Timeline of the Arts at Washington College
1742 - When his father was given a job teaching at the Kent County Free School, Charles Willson Peale, the famous American artist, age one, moves with his family to Chestertown.
1775 - Charles Willson Peale paints a miniature portrait of Washington College’s first president, William Smith.
1783 - The first women to instruct at any American college or university, members of the famous Peale family, Elizabeth Callister Peale and Sara Callister, teach painting and drawing to WC’s first graduating class.
1786 - Prior to her death, Elizabeth Callister Peale designs the official seal for Washington College, which is still used today.
1804-1805 - Washington College oversees a small school for women, teaching sewing, embroidery, filigree and lace making, before state funding is revoked.
1827 - A large fire destroys the first Washington College library, and along with it, a significant portion of documentation of the early history of fine arts at Washington College.
1914 - Constance Stuart Larrabee is born in England shortly before her family relocates to South Africa.
1949 - Constance Stuart Larrabee moves with her husband to Chestertown.
1950 - Daniel Z. Gibson is elected college president.
1962 - A 600-seat state of the art theater is proposed, but due to budget constraints, construction on the visual arts wing is delayed indefinitely.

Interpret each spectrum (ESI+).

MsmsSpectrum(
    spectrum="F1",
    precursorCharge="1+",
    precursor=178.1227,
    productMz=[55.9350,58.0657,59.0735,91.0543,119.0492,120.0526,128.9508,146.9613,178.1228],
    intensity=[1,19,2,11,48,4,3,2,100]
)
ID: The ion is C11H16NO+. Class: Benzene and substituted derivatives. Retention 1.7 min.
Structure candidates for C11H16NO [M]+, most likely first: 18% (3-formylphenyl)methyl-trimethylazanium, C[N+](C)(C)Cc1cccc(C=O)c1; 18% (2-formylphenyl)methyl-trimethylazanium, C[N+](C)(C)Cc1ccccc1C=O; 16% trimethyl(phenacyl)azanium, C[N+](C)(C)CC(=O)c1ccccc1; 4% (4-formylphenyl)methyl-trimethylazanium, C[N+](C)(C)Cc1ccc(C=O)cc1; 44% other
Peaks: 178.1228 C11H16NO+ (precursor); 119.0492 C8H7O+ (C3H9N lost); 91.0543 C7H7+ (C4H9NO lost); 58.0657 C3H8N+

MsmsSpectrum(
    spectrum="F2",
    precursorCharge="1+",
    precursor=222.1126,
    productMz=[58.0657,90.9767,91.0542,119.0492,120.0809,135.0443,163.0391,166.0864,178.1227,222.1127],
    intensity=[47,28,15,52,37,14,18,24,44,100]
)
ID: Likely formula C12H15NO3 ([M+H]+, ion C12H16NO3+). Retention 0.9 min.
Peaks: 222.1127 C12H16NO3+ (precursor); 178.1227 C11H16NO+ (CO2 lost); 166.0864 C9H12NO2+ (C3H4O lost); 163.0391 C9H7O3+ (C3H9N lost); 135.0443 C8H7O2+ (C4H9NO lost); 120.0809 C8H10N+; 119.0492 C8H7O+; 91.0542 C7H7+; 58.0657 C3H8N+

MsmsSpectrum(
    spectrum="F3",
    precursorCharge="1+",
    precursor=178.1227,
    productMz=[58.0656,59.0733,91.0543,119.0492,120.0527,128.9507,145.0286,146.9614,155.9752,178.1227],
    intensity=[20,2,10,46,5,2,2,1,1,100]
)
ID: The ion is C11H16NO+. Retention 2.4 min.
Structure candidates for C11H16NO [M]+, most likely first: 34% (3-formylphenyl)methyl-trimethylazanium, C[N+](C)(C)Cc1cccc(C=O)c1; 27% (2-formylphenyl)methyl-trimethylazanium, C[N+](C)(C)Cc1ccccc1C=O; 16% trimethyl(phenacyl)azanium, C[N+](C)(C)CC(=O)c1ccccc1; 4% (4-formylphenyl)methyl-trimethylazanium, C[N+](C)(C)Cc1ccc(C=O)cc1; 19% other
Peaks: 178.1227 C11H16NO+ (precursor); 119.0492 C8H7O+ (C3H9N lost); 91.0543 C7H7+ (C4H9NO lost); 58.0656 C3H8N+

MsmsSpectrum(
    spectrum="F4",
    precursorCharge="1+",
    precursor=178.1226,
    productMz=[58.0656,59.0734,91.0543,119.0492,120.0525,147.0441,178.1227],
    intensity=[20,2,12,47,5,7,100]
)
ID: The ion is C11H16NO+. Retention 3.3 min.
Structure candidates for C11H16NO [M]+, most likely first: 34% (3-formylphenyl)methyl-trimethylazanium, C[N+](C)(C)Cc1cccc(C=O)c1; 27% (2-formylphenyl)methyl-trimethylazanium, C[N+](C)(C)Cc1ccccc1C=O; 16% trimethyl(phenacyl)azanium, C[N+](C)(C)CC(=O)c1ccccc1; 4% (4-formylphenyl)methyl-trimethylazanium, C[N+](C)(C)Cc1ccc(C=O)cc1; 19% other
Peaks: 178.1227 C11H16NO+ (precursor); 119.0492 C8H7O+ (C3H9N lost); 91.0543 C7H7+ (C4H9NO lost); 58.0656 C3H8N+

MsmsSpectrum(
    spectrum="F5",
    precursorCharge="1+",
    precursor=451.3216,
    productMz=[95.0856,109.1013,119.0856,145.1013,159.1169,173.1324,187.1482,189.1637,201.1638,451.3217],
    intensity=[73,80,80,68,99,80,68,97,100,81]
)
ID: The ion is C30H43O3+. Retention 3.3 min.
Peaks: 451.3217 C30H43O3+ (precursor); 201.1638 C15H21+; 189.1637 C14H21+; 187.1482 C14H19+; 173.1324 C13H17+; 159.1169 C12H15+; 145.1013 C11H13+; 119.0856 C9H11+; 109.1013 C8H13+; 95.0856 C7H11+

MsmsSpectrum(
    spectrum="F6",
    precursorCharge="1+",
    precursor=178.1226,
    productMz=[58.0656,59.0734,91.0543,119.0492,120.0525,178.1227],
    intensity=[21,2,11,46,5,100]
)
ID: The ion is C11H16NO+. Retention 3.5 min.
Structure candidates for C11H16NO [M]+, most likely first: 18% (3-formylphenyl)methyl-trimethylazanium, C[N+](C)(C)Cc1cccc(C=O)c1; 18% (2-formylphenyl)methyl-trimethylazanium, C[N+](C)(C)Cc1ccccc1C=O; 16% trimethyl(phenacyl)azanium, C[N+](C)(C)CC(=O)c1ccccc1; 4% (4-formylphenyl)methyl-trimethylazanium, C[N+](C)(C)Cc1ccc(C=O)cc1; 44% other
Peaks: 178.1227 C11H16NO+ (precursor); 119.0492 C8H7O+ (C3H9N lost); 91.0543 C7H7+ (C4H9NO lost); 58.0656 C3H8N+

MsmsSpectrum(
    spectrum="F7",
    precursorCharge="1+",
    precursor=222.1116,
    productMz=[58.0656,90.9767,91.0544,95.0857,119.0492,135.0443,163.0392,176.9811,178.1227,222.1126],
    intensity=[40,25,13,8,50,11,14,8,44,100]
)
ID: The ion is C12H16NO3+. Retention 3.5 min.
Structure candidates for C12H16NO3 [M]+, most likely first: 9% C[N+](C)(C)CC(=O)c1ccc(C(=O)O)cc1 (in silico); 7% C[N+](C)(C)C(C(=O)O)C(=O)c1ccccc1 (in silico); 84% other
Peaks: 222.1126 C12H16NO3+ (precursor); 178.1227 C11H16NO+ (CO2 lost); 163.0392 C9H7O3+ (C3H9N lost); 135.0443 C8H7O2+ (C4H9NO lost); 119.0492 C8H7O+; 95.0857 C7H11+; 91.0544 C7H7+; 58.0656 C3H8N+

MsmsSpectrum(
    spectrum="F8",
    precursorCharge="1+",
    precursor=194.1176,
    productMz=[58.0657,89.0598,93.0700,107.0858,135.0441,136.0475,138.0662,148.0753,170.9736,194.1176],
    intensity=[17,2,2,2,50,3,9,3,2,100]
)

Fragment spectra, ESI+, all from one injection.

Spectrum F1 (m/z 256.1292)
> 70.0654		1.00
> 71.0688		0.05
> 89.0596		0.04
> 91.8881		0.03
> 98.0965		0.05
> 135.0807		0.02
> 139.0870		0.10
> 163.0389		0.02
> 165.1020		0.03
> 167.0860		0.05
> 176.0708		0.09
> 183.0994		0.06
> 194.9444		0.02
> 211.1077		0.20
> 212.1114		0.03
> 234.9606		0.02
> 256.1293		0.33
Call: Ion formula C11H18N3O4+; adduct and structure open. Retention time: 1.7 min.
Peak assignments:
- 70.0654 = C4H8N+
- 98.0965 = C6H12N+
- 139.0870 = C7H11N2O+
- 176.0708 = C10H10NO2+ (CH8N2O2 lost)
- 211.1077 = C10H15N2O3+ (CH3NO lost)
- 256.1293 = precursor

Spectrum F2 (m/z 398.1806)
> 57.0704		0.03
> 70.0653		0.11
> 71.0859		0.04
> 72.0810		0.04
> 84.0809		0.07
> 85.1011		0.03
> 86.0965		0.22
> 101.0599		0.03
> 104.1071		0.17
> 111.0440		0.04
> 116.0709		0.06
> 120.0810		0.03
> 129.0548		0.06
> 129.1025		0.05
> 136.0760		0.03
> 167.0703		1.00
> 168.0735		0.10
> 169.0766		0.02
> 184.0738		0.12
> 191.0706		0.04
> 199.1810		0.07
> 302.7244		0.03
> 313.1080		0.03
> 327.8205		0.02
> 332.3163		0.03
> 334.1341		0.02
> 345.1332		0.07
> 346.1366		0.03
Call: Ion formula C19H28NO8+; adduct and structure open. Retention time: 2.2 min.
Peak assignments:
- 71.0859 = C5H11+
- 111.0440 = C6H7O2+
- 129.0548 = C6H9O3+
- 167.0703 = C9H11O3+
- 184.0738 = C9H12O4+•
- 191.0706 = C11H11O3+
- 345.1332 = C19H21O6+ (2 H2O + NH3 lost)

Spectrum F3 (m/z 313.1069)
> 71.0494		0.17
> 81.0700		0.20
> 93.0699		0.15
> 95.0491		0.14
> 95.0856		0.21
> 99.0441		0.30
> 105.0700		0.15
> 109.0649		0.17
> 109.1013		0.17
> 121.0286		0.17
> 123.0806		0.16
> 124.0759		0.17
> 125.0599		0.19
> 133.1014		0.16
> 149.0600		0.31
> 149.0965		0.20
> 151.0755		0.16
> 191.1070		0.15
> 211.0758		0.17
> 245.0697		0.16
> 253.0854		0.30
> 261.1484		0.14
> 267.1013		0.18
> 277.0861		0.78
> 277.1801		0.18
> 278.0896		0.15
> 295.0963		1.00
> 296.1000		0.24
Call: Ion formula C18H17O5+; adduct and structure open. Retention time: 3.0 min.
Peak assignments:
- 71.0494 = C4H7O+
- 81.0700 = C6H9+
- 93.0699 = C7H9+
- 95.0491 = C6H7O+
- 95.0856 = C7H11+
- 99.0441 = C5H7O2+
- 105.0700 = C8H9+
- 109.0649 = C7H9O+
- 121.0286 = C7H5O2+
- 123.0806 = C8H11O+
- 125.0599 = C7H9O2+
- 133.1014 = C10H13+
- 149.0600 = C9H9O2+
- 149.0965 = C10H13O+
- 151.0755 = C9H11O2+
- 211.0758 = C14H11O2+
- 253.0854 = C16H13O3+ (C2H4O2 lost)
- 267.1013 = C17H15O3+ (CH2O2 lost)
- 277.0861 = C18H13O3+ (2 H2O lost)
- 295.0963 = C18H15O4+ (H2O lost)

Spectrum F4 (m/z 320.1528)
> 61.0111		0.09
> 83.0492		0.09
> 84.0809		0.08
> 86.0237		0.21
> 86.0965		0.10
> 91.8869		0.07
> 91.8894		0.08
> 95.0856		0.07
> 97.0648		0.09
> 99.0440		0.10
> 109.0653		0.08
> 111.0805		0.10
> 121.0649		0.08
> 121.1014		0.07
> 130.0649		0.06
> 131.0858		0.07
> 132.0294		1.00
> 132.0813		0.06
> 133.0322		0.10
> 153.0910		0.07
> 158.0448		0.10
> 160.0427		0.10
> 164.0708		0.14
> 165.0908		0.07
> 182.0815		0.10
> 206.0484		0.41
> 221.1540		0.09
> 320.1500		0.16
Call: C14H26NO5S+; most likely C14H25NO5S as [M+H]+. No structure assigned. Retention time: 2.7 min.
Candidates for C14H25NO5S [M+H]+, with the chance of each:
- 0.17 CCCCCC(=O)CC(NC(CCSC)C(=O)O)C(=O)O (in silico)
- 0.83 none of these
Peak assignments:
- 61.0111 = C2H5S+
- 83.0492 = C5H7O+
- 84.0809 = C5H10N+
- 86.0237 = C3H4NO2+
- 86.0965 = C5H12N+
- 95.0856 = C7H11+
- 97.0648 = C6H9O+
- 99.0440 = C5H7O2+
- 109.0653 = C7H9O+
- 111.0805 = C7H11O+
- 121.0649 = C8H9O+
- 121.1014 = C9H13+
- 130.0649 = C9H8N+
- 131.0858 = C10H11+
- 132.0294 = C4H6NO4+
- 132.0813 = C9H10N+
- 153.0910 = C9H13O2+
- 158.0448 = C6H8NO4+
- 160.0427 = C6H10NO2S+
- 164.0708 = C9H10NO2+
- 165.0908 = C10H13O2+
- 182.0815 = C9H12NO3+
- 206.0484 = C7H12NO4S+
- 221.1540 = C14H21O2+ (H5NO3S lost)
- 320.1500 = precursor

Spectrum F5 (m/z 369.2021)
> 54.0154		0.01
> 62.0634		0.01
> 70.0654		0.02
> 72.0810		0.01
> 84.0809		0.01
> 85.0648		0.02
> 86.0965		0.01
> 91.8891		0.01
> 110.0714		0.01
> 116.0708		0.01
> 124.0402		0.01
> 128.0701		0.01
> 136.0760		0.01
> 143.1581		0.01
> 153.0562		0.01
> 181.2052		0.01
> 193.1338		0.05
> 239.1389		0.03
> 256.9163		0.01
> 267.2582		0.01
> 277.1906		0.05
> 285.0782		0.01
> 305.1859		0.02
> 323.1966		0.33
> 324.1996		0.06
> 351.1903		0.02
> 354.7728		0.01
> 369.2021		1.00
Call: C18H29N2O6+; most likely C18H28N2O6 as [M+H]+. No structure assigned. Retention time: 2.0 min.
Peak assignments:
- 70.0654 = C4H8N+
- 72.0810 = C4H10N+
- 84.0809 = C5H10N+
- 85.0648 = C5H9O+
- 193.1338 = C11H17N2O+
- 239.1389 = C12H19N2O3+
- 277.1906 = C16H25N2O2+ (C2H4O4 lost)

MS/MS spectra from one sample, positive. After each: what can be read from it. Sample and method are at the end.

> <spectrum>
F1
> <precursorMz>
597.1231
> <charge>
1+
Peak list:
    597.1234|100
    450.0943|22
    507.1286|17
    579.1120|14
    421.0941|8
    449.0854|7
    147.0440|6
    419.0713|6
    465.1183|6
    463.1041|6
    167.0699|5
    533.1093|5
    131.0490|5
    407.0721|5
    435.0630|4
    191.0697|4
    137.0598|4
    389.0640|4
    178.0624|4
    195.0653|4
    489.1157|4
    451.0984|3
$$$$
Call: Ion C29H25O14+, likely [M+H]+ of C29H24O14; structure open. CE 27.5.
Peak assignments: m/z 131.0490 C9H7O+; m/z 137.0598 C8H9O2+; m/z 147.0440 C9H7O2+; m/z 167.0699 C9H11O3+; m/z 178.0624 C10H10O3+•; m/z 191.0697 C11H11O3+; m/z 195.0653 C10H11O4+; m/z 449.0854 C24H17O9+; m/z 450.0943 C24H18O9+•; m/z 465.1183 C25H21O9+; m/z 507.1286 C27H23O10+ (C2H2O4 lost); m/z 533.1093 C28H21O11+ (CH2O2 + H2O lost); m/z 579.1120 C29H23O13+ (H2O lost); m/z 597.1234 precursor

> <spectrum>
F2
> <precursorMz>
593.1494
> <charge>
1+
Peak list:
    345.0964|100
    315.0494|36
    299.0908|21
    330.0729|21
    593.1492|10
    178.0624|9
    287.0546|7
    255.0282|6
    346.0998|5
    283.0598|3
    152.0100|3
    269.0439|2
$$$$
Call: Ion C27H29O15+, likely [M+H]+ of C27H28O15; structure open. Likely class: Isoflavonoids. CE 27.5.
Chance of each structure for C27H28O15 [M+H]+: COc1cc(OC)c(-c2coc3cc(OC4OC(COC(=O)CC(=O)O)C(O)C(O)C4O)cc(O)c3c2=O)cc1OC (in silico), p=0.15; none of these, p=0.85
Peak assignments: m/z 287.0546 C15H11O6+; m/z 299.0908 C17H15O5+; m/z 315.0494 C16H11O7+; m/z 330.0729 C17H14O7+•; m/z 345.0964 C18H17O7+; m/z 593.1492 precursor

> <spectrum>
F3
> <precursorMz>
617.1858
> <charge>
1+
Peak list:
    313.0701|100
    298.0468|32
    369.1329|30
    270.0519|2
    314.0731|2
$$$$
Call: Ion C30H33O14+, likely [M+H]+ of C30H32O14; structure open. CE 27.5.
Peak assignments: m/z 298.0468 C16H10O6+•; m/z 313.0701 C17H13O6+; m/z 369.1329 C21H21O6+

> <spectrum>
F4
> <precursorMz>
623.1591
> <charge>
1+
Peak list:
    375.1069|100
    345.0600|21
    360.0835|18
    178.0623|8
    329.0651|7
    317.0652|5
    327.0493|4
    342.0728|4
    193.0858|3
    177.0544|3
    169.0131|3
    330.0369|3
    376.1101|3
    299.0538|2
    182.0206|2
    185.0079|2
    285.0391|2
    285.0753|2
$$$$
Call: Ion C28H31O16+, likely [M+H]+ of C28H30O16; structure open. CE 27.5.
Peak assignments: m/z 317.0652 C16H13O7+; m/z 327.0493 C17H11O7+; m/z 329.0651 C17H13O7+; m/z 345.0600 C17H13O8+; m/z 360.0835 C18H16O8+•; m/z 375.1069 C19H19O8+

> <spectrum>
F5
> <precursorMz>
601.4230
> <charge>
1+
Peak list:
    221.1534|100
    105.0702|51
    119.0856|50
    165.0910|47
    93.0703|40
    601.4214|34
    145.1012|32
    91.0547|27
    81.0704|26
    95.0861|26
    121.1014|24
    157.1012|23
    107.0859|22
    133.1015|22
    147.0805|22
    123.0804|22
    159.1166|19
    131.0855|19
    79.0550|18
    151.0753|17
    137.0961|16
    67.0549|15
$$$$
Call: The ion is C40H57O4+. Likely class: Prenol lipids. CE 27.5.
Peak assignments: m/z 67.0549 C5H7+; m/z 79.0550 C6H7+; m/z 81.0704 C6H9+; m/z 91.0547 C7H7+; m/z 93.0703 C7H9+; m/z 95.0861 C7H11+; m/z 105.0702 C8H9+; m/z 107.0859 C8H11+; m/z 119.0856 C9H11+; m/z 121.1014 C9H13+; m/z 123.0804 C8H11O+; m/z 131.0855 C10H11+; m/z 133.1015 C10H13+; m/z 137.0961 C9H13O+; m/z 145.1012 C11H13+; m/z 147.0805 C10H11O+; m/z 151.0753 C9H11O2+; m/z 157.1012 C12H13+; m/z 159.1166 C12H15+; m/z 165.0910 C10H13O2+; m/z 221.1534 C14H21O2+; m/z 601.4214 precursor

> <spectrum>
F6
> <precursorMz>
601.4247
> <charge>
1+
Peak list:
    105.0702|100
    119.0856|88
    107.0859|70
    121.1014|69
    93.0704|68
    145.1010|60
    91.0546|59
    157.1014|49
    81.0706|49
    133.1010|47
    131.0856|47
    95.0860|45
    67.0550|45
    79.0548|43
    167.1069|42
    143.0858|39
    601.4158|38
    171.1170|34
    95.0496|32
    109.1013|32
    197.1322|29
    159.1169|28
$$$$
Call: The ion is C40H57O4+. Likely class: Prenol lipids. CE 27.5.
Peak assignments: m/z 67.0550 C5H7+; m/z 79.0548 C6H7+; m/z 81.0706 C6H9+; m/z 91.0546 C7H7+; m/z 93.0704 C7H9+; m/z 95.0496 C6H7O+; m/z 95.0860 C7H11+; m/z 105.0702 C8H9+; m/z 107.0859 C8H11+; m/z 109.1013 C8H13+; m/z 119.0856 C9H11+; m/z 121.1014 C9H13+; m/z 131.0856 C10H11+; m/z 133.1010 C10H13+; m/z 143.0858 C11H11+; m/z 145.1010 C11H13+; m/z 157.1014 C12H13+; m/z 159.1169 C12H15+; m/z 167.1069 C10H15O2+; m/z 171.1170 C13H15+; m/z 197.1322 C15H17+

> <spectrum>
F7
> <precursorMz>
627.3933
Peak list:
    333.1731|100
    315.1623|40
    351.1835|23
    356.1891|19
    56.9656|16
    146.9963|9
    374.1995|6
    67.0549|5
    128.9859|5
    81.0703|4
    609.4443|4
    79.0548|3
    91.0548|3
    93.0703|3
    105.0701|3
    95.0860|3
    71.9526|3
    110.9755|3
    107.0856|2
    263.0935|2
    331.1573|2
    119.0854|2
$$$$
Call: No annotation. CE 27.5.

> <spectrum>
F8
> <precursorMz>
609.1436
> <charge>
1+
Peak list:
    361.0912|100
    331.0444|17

1967 - Gibson Fine Arts Center opens, where studio art classes are taught in the theater’s basement.
1969 - Washington College hires its first full-time art history professor.
1971 - A full-fledged visual arts department is developed.
1973 - Washington College hires its first full-time studio arts instructor.
1975 - The McAlpin House, originally owned by a member of the Rockefeller family, is opened as the main studio space for the Art Department.
1983 - Larrabee establishes the Washington College Friends of the Arts Committee.
1984 - The Lynette Nielson Memorial Art Award is created to acknowledge excellence in art and continues to be awarded annually to deserving Washington College students.
1987 - Larrabee organizes a nationally commended college photography symposium, held on Washington College campus.
1988 - Constance Stuart Larrabee Creative Arts Center becomes the new arts facility and studio space, constructed within WC’s obsolete boiler plant.
2006 - The Nancy L. Underwood professorship in art history is created; the first recipient is Washington College professor and Kohl Gallery director, Dr. Donald McColl
2009 - Gibson Center for the Arts opend that fall and unveiled its first dedicated art gallery, funded by Benjamin and Judy Kohl.